ALIYAH? THE JOURNEY HOME
BBC1, April 23
WHENEVER THERE is a TV documentary on television about Jewish people, there is always the fear that the way they are portrayed will make the rest of us collectively cringe into our chicken soup. And Aliyah? The Journey Home did have a couple of scenes which made us do just that.
Why did they have to film a prospective emigrant while he and his friends were stuffing their faces with hummus and pitta? Why did they have to film him again, setting tables in a grimlooking synagogue hall using paper plates and paper napkins? And why oh why — in every Jewish-themed BBC documentary — do they always have to use funny camera angles to accentuate our less-than-dainty noses?
But apart from these complaints, the film shed a light on why people leave their comfy lives in Britain for an uncertain, less economically viable and more precarious life in a country which is beset by problems. The feeling of being part of the majority rather than the minority — and the good weather — are two of the reasons.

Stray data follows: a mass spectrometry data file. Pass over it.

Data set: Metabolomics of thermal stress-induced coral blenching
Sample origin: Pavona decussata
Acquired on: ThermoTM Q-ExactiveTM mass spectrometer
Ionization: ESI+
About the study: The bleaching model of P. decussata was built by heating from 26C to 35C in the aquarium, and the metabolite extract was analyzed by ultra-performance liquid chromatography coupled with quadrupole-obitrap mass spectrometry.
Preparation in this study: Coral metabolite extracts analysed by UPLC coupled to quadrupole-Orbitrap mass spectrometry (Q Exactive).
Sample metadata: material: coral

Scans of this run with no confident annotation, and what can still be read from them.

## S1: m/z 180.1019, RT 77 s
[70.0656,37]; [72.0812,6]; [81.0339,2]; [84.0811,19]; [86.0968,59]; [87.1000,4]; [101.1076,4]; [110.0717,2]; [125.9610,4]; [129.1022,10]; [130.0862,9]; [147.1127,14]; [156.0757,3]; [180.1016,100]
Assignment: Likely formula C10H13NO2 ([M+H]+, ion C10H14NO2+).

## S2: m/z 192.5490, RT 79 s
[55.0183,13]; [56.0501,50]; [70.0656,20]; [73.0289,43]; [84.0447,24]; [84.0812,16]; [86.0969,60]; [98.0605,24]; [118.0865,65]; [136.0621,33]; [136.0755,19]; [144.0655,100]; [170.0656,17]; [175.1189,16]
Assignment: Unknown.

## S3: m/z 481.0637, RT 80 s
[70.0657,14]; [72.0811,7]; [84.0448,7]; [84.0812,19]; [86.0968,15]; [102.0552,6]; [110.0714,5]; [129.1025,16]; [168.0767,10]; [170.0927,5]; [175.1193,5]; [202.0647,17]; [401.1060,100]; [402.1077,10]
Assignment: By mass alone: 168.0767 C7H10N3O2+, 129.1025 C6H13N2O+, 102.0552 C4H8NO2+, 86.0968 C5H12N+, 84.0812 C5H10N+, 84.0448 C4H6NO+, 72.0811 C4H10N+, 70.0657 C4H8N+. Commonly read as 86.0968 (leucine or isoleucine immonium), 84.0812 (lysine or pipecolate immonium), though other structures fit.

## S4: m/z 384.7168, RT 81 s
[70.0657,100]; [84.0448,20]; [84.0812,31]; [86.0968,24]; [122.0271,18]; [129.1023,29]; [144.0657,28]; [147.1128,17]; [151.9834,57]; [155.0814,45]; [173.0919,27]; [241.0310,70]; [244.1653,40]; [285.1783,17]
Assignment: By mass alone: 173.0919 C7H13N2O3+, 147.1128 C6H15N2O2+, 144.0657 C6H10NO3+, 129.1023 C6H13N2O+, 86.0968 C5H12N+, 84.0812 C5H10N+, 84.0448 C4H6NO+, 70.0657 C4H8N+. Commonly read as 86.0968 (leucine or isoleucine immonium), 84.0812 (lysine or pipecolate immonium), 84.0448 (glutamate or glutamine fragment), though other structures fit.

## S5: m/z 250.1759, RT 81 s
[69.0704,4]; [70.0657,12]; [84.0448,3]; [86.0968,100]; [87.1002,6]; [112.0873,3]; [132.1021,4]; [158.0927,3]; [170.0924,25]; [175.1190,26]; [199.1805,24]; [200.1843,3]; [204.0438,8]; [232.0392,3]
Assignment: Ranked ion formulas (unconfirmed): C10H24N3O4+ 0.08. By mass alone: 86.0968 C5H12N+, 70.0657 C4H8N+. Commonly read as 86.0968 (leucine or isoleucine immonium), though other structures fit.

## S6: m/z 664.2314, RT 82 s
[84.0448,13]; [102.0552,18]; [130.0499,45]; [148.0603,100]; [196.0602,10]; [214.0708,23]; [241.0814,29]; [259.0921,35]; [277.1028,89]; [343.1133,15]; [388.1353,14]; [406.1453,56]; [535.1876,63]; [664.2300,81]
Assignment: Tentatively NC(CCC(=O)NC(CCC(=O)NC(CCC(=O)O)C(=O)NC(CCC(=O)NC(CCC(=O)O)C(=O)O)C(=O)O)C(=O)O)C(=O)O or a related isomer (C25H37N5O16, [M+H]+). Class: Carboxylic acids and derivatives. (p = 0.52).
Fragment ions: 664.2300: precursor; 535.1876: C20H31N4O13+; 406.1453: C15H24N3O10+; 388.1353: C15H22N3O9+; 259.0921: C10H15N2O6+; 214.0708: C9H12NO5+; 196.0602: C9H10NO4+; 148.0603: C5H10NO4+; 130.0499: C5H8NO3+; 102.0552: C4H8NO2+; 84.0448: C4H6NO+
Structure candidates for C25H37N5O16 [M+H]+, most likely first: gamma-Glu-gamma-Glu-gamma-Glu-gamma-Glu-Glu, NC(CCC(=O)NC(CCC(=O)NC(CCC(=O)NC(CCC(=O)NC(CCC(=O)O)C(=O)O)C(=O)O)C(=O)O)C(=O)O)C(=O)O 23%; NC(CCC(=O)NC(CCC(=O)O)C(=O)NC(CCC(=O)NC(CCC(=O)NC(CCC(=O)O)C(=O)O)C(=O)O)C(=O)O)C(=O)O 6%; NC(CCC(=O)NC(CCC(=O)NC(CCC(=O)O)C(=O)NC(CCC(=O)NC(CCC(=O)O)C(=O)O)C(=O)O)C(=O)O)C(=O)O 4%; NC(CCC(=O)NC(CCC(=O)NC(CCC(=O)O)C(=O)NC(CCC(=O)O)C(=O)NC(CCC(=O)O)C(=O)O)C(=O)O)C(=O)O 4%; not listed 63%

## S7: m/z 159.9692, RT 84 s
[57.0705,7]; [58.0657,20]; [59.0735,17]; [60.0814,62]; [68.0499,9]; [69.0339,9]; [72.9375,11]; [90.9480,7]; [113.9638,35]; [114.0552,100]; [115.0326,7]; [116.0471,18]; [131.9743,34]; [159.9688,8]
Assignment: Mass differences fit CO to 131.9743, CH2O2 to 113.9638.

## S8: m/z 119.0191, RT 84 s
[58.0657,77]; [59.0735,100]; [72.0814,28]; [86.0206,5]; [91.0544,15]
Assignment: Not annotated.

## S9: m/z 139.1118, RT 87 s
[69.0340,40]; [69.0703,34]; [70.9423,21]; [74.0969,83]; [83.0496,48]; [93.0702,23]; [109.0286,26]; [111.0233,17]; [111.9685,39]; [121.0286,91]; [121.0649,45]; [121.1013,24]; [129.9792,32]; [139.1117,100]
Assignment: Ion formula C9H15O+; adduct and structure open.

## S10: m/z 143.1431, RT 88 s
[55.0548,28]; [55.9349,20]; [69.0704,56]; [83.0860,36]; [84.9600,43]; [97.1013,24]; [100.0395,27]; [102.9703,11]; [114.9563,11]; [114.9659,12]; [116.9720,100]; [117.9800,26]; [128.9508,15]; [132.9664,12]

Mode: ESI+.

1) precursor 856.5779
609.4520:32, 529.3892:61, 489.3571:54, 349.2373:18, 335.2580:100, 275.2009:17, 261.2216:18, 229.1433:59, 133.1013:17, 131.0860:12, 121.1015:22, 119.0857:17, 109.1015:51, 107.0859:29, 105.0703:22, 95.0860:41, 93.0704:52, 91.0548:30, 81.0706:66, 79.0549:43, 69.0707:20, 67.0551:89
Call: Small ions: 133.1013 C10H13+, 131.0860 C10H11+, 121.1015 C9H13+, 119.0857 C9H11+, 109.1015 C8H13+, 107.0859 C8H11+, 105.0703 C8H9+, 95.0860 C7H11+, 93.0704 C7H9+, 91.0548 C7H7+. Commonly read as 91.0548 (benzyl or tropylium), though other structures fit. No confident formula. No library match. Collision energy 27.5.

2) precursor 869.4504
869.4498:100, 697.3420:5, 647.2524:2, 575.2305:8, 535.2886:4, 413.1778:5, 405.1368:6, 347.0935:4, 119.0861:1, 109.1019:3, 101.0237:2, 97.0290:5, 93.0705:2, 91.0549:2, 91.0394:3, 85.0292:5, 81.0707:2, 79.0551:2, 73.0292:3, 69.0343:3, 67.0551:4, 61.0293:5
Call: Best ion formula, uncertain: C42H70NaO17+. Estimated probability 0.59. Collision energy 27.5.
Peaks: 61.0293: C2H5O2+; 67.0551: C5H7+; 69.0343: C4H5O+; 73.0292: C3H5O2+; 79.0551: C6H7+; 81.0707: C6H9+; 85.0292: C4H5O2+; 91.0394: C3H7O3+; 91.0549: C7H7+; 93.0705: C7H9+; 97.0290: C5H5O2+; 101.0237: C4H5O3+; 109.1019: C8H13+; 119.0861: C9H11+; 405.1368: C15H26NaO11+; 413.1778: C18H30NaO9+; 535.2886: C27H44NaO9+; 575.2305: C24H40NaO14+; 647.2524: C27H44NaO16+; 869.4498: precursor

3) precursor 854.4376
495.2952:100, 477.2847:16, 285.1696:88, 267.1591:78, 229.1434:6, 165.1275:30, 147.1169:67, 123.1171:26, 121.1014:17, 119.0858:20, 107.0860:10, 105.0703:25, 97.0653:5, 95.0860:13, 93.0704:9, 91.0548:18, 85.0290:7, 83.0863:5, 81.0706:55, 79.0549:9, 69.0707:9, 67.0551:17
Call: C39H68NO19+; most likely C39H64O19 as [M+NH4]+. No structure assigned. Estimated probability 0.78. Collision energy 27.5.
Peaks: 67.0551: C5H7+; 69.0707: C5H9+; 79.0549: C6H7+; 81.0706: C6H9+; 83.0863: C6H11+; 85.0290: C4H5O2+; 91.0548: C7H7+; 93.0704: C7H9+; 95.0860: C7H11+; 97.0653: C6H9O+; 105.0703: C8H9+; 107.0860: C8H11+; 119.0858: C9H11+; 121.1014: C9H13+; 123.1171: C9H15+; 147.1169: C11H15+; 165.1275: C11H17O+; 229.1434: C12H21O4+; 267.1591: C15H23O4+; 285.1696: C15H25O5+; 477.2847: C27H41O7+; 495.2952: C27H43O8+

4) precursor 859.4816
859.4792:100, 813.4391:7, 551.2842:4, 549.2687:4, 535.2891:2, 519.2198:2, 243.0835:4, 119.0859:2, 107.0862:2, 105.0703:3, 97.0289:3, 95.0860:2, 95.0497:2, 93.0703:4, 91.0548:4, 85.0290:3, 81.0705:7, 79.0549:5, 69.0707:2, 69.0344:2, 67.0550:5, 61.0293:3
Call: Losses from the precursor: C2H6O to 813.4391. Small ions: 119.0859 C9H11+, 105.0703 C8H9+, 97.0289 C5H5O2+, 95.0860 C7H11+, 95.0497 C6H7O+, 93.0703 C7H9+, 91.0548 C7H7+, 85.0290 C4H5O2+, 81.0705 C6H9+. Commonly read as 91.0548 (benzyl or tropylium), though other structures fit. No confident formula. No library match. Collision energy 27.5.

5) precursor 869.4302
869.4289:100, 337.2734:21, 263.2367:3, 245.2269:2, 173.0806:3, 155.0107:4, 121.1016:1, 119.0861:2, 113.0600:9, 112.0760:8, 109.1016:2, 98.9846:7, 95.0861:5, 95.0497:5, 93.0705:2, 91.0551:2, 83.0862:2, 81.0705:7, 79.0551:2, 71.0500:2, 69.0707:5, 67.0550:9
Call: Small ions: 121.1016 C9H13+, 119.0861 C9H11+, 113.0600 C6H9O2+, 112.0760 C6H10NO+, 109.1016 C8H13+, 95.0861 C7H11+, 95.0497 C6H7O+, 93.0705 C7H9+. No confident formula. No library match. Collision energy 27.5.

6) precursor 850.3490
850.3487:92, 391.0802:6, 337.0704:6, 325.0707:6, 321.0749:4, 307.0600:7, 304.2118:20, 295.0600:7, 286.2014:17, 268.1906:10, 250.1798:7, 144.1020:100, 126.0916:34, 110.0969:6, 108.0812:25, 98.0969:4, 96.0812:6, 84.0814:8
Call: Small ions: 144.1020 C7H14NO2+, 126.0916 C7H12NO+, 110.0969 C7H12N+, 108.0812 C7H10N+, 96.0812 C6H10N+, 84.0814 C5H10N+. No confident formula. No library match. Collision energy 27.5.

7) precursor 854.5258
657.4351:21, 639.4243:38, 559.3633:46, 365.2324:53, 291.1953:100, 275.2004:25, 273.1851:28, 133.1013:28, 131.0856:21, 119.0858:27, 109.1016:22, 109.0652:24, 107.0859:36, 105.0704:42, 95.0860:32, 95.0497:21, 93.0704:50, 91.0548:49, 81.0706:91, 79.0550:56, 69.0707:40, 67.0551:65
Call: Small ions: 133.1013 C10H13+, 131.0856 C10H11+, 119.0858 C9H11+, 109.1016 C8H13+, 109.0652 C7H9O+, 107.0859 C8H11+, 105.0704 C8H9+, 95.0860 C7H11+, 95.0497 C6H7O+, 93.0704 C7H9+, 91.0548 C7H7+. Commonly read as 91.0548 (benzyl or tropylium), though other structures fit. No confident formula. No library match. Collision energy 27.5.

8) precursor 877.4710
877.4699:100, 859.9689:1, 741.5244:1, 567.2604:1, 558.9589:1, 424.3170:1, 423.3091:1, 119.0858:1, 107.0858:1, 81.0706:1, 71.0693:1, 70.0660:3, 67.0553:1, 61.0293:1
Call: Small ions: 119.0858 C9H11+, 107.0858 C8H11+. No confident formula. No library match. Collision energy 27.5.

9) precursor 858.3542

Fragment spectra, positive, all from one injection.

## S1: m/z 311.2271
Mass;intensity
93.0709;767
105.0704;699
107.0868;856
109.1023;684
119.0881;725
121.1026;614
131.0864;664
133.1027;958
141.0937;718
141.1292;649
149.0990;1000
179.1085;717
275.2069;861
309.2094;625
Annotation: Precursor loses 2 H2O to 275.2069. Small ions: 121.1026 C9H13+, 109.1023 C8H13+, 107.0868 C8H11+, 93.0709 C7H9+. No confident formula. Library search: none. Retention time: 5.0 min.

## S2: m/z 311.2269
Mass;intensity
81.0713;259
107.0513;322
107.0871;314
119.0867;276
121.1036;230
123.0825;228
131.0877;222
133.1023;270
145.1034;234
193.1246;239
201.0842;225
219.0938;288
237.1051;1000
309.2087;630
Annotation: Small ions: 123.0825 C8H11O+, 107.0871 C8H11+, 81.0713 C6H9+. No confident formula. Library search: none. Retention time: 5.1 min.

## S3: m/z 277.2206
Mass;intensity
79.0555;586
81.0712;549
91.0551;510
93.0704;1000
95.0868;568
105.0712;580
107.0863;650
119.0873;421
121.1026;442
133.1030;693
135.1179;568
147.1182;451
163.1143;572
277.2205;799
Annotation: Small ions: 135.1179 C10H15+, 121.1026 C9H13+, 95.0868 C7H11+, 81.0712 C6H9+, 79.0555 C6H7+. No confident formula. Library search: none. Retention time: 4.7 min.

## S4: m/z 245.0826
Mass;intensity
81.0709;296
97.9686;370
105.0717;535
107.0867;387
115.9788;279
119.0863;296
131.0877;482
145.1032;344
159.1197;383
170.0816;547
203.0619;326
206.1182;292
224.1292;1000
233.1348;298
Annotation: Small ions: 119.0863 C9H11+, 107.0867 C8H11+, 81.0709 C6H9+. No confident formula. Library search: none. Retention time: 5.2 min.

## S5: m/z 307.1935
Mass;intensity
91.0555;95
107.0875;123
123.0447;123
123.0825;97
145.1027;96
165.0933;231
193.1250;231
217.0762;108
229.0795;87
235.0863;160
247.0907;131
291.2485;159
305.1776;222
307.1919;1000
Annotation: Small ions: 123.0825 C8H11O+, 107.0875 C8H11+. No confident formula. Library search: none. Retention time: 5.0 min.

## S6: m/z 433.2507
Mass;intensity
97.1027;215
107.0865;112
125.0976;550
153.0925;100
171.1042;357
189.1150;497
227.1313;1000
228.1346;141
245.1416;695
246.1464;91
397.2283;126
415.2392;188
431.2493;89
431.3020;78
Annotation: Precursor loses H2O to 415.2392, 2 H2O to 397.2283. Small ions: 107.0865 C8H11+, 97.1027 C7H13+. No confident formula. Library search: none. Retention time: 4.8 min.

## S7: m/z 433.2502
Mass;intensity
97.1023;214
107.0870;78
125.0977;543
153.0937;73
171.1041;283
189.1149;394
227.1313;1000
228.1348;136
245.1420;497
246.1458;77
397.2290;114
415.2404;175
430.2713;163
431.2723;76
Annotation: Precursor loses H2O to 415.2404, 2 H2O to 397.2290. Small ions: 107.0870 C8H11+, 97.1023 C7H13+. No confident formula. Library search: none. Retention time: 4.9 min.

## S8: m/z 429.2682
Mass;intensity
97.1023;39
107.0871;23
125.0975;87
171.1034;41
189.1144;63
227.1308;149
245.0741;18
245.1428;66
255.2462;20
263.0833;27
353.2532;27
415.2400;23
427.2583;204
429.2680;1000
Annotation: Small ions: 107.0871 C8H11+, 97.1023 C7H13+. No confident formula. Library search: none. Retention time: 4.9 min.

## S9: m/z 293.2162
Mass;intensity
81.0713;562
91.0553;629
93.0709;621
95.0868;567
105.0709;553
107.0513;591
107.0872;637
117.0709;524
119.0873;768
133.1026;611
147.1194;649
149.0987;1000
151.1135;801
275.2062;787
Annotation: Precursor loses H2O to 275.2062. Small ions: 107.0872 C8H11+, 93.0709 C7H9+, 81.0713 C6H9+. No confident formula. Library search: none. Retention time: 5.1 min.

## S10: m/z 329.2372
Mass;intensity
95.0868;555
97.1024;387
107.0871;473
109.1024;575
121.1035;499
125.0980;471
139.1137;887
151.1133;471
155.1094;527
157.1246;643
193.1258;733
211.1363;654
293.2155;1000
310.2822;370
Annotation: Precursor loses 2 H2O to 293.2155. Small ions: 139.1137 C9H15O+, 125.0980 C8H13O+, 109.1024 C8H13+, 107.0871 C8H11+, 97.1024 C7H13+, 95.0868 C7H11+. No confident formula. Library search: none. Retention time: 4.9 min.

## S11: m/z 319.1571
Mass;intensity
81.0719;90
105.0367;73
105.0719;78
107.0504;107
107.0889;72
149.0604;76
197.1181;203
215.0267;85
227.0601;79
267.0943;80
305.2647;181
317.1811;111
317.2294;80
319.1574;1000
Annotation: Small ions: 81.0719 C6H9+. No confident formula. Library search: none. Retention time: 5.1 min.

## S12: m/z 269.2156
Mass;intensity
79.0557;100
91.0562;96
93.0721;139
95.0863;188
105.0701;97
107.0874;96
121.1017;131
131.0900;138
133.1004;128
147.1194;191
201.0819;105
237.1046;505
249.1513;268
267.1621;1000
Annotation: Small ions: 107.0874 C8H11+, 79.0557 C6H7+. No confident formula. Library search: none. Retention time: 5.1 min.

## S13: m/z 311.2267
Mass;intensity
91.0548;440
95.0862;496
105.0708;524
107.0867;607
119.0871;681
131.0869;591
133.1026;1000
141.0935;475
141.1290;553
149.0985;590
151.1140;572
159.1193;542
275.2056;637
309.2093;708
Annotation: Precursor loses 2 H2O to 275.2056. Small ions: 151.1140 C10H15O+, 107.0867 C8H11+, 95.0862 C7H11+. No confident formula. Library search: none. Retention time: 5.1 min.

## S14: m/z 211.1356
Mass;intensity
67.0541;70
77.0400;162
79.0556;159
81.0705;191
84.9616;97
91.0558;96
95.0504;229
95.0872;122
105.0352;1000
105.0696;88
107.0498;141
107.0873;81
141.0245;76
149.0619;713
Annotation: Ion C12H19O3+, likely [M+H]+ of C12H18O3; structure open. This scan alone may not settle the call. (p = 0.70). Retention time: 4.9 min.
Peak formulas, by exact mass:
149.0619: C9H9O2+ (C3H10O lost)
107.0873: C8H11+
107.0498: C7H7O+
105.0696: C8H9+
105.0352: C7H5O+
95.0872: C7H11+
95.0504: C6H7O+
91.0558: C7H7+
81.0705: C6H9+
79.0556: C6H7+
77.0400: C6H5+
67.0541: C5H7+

Modern Orthodox couple Marc and Miriam Kaye, preparing to leave North London for the promised land, are thankfully sensitively portrayed as they discuss their hopes, fears and discomfort about the idea that they will be part of a group of people who are hated by Arabs. Another interesting story is that of Susan Nathan who, after making aliyah to Tel Aviv, decided to relocate to the Arab village of Tamra because she did not want to be part of the “discrimination against Palestinians”.